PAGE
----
The Taliban has proven unable to prevent the growth of Daesh (ISIL or ISIS) Afghanistan affiliate, the UN envoy for the war-torn nation warned on Wednesday.
Deborah Lyons, Secretary-General Antonio Guterres’ special envoy, told the UN Security Council that the Daesh terrorist group has grown from being in only “a few provinces and Kabul” to now being present “in nearly all” of the country and is “increasingly active”.
She pointed to data that indicated the group has dramatically escalated attacks across the country from mid-August, when the Taliban were increasingly taking territory from the former internationally-recognized government. That includes 13 attacks in the second half of August, 38 in September and 48 the following month.
Daesh Afghanistan affiliate claimed just 60 attacks in 2020.
“The Taliban insist that they are waging a concerted campaign against ISILKP, but this campaign is worrying in that it appears to rely heavily on extra-judicial detentions and killings of suspected ISILKP members,” she said, using an acronym to refer to an alternative name for the group – the Islamic State in Iraq and in Levant, Khorasan Province.
“This is an area deserving more attention from the international community,” added Lyons.
Meanwhile, Afghanistan’s economy has been in freefall following the Taliban’s seizure of power, with about a 40% reduction in GDP since August, and Lyons warned that should the situation deteriorate further, it would “heighten the risk of extremism”.
“The continued deterioration of the formal economy will provide impetus to the informal economy, including illicit drugs, arms flows and human trafficking,” she stated.
“We must focus for the next three or four months on helping the most vulnerable Afghans endure the winter, and we must do so without undermining the institutions and coping mechanisms that are keeping the rest of the population from sliding into greater vulnerability,” she continued.
The envoy said the country is on the brink of “humanitarian catastrophe”, pointing to food scarcity and the country’s crumbling economy, and warned that extremism could arise due to current conditions.
She stated the regional and global community must continue helping Afghanistan as it heads into the winter, where pressing issues could lead to “terrible loss of life”.
“Now is not the time to turn away from the Afghan people. I stressed this to the security council, stressed the need for the regional and the global community to remain engaged in helping the people of Afghanistan as they face this very difficult winter with huge problems of not just food scarcity but a crumbling economy,” Lyons added.
“The Afghan people should not feel abandoned or forgotten by the international community, or any of the regional countries for that matter, due to the Taliban takeover. We must find ways to prevent an imminent humanitarian catastrophe and the terrible loss of life that could happen over the winter, and we can prevent it,” she noted.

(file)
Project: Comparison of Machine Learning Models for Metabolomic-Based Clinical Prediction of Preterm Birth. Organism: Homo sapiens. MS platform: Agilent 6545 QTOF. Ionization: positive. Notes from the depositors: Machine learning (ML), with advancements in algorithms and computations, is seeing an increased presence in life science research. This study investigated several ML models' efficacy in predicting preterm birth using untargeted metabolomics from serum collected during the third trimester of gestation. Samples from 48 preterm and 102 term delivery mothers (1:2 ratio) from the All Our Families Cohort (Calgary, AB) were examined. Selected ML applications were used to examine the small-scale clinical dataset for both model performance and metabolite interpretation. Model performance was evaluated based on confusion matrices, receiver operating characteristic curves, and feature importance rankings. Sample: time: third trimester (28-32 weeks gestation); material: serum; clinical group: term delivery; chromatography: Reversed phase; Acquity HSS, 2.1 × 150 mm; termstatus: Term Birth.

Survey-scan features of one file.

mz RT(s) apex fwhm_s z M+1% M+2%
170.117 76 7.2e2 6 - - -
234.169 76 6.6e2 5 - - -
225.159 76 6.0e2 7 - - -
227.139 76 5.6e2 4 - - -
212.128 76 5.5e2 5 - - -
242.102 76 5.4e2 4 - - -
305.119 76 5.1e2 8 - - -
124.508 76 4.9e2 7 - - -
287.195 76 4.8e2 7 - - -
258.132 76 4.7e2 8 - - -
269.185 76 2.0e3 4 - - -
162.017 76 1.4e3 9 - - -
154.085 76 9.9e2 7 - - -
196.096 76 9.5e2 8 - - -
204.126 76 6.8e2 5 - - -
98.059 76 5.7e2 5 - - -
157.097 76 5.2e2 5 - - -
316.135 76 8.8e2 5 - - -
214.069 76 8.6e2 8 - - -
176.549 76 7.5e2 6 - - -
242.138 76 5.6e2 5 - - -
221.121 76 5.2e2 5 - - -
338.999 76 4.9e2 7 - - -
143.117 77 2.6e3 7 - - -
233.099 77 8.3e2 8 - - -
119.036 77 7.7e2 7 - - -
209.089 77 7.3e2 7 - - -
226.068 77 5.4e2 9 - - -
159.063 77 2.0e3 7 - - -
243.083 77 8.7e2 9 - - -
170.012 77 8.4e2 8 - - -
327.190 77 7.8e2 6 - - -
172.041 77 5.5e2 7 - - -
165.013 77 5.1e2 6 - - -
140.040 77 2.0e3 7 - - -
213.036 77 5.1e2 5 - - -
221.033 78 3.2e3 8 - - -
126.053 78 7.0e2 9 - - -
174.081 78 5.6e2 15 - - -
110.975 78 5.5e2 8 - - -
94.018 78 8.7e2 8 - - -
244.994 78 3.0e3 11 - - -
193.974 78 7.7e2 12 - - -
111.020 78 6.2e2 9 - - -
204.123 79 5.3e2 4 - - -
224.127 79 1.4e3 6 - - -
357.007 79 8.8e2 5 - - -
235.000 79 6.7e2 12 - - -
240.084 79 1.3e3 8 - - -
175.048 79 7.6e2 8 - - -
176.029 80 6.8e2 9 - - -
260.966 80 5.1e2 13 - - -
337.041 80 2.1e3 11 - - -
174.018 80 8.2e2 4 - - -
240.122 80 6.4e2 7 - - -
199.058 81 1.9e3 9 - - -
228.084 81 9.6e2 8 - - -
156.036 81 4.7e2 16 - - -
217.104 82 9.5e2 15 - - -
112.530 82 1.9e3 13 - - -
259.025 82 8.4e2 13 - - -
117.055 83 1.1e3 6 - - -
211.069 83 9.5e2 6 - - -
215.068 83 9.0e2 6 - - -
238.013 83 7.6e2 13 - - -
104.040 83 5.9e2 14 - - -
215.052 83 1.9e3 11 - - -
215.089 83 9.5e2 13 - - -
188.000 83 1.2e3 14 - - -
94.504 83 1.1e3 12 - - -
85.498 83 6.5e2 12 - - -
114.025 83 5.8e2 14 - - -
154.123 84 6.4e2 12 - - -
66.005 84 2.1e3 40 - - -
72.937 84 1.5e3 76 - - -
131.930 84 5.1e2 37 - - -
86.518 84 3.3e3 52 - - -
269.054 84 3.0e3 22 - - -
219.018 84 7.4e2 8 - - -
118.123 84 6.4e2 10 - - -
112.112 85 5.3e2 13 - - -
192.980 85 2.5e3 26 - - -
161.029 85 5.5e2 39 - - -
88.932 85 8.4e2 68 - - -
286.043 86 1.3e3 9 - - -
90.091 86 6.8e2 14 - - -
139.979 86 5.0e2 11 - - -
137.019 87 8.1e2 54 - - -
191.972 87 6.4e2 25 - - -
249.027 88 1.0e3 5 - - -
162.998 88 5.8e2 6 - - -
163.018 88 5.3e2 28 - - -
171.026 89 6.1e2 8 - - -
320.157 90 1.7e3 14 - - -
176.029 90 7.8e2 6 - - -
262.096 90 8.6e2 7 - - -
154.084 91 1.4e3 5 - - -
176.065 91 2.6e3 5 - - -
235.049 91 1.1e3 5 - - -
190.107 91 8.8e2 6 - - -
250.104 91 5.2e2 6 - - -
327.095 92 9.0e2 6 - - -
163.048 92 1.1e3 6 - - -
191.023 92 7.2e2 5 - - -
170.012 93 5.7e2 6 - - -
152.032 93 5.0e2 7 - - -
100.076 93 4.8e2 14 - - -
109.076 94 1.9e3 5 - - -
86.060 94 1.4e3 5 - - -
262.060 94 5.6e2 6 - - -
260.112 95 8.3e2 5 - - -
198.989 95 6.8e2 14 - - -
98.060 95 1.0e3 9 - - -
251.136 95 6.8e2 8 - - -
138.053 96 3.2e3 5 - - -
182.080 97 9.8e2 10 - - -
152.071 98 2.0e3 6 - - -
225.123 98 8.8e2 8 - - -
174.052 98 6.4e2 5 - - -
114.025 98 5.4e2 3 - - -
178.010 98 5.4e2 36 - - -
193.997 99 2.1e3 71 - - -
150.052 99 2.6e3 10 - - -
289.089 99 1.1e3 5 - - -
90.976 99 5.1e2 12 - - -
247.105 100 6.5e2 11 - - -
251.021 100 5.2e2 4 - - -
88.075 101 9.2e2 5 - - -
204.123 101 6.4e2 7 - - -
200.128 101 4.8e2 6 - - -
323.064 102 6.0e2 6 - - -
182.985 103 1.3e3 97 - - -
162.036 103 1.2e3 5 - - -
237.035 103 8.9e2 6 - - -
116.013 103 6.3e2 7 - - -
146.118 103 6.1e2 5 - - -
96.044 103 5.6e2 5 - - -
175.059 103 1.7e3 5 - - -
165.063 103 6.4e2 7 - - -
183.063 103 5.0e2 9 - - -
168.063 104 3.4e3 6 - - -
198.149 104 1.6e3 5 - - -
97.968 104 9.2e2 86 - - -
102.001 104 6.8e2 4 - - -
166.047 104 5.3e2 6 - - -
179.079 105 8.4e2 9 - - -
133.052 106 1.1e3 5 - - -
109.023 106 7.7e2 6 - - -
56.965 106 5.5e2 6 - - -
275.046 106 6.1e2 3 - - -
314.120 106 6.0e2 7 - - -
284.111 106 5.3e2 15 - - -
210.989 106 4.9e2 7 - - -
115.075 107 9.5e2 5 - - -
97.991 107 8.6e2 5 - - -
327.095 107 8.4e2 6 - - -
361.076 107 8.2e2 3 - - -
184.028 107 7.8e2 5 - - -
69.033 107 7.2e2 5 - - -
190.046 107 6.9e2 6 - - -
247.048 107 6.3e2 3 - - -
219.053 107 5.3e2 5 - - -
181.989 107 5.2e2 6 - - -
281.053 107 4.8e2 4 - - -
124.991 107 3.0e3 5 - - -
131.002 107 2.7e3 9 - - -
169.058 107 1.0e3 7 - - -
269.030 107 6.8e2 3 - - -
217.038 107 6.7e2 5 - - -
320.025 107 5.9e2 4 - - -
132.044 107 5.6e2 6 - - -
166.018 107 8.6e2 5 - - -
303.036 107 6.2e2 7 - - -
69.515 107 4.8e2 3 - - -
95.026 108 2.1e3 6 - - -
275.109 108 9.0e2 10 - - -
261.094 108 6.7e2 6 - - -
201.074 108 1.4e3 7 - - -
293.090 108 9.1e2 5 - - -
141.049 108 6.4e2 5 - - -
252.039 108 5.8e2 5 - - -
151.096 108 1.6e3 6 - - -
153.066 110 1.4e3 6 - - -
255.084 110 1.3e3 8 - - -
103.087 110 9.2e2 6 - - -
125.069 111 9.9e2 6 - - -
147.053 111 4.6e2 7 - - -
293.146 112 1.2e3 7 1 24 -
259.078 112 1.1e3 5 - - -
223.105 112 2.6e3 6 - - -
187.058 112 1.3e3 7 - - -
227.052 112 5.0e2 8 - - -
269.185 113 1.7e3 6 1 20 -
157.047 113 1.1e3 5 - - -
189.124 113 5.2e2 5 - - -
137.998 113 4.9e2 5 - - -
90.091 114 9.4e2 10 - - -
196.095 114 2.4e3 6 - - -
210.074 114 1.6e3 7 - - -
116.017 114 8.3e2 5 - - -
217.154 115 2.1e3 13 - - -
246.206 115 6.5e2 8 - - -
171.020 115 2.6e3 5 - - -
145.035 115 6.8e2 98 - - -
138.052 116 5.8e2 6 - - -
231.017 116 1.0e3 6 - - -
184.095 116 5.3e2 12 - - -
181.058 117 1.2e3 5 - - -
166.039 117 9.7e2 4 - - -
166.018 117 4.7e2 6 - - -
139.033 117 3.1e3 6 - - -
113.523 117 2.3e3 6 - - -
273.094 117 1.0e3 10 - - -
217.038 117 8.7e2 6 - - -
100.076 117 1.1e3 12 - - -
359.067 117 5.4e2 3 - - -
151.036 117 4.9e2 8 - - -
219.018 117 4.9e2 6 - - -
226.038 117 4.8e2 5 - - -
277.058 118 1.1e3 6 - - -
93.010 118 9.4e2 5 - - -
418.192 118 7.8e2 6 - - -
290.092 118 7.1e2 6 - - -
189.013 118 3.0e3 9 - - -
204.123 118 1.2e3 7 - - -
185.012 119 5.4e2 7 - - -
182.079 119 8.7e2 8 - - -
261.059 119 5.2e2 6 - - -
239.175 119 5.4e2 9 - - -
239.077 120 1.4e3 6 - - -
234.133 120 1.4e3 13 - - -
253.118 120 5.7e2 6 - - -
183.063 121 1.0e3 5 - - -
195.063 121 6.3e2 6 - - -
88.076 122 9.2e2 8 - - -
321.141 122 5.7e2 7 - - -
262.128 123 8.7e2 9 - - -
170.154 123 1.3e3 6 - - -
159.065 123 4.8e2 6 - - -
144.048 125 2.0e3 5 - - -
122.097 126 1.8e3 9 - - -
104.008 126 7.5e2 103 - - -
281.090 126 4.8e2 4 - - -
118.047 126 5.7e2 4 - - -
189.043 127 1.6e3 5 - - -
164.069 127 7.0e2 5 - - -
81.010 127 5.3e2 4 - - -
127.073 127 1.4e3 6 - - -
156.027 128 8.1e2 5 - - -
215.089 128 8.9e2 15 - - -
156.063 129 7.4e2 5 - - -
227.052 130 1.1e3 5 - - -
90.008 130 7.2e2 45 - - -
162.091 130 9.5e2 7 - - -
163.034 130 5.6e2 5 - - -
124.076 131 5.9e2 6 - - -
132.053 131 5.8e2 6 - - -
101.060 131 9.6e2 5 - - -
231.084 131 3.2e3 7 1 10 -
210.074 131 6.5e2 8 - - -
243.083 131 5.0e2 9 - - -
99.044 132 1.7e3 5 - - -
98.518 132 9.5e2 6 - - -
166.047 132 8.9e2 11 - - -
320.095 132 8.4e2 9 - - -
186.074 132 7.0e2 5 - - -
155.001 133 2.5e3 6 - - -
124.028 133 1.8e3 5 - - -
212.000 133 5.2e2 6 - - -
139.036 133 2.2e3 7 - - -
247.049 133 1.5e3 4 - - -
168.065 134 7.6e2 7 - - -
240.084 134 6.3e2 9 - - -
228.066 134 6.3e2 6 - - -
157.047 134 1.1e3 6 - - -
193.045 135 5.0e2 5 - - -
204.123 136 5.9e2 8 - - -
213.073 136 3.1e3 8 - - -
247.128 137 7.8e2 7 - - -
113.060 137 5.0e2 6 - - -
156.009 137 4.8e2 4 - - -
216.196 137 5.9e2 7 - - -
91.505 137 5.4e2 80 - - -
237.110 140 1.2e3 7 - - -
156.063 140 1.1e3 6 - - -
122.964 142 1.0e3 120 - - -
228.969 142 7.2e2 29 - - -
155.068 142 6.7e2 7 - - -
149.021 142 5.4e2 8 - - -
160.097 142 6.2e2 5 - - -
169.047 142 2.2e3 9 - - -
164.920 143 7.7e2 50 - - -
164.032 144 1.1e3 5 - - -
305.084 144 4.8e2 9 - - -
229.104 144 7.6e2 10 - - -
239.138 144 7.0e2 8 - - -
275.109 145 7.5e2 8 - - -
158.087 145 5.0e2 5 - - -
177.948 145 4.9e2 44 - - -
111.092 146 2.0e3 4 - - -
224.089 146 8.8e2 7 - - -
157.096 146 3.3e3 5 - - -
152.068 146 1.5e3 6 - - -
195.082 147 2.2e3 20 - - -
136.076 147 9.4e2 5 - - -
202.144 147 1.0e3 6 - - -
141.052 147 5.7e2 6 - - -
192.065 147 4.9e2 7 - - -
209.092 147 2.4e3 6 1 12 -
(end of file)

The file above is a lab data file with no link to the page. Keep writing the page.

A report from the UN’s World Food Program and Food Agriculture Organization published last month found that nearly 19 million Afghans, or 47 percent of the population, were seeing high levels of acute food insecurity between September and October of this year.
The group said the main forces driving the acute food insecurity was “drought and its impacts on crops and livestock, the collapse of public services, a severe economic crisis and increasing food prices”.
Circumstances are expected to worsen in the coming months. Between November 2021 and March of next year, roughly 22.8 million Afghans will be experiencing “high levels of acute food insecurity”, which is equivalent to 55 percent of the total population, the report added.
A lack of international aid has contributed to the worsening conditions in Afghanistan, according to a report.
Lyons on Wednesday said the main driver behind the impending humanitarian catastrophe is financial sanctions imposed on the Taliban, contending that such tolls have “paralyzed the banking system, affecting every aspect of the economy”.
She added additional support from the regional and international community could make a “huge, live-saving difference”, while also calling on “de facto authorities” in Afghanistan to respond to the concerns of individuals in the country.
“It does not have to be this way. We all recognize what is required to prevent the economic and societal collapse. We need now to work to find ways to prevent the millions of Afghans who are suffering and to counter any destabilization in the region,” she continued.
The Taliban, who ruled Afghanistan from 1996 to 2001, took power again on August 15 as the US was in the middle of a troop withdrawal. The group announced the formation of a caretaker government in early September. No country has yet recognized its rule.
Daesh, an ideological foe of the Taliban, initially secured a foothold in eastern and northern Afghanistan, particularly in the eastern province of Nangarhar, which is regarded as its base in the war-torn country.
Soon after the Taliban’s takeover of the country, Suhail Shaheen, a spokesman for the group, noted that during a three-year-long war with Daesh, the Taliban had managed to clear the northern and eastern parts of Afghanistan from the presence of the Takfiri group, stressing that “there is no Daesh in Afghanistan” anymore.
However, the terror group has expanded and increased its deadly attacks since then and killed people, mostly Shia civilians, across Afghanistan, including the capital, Kabul.
The UN envoy has also announced that the UN mission regularly received credible reports of house searches and the “extrajudicial killings” of former security personnel and officials by the Taliban.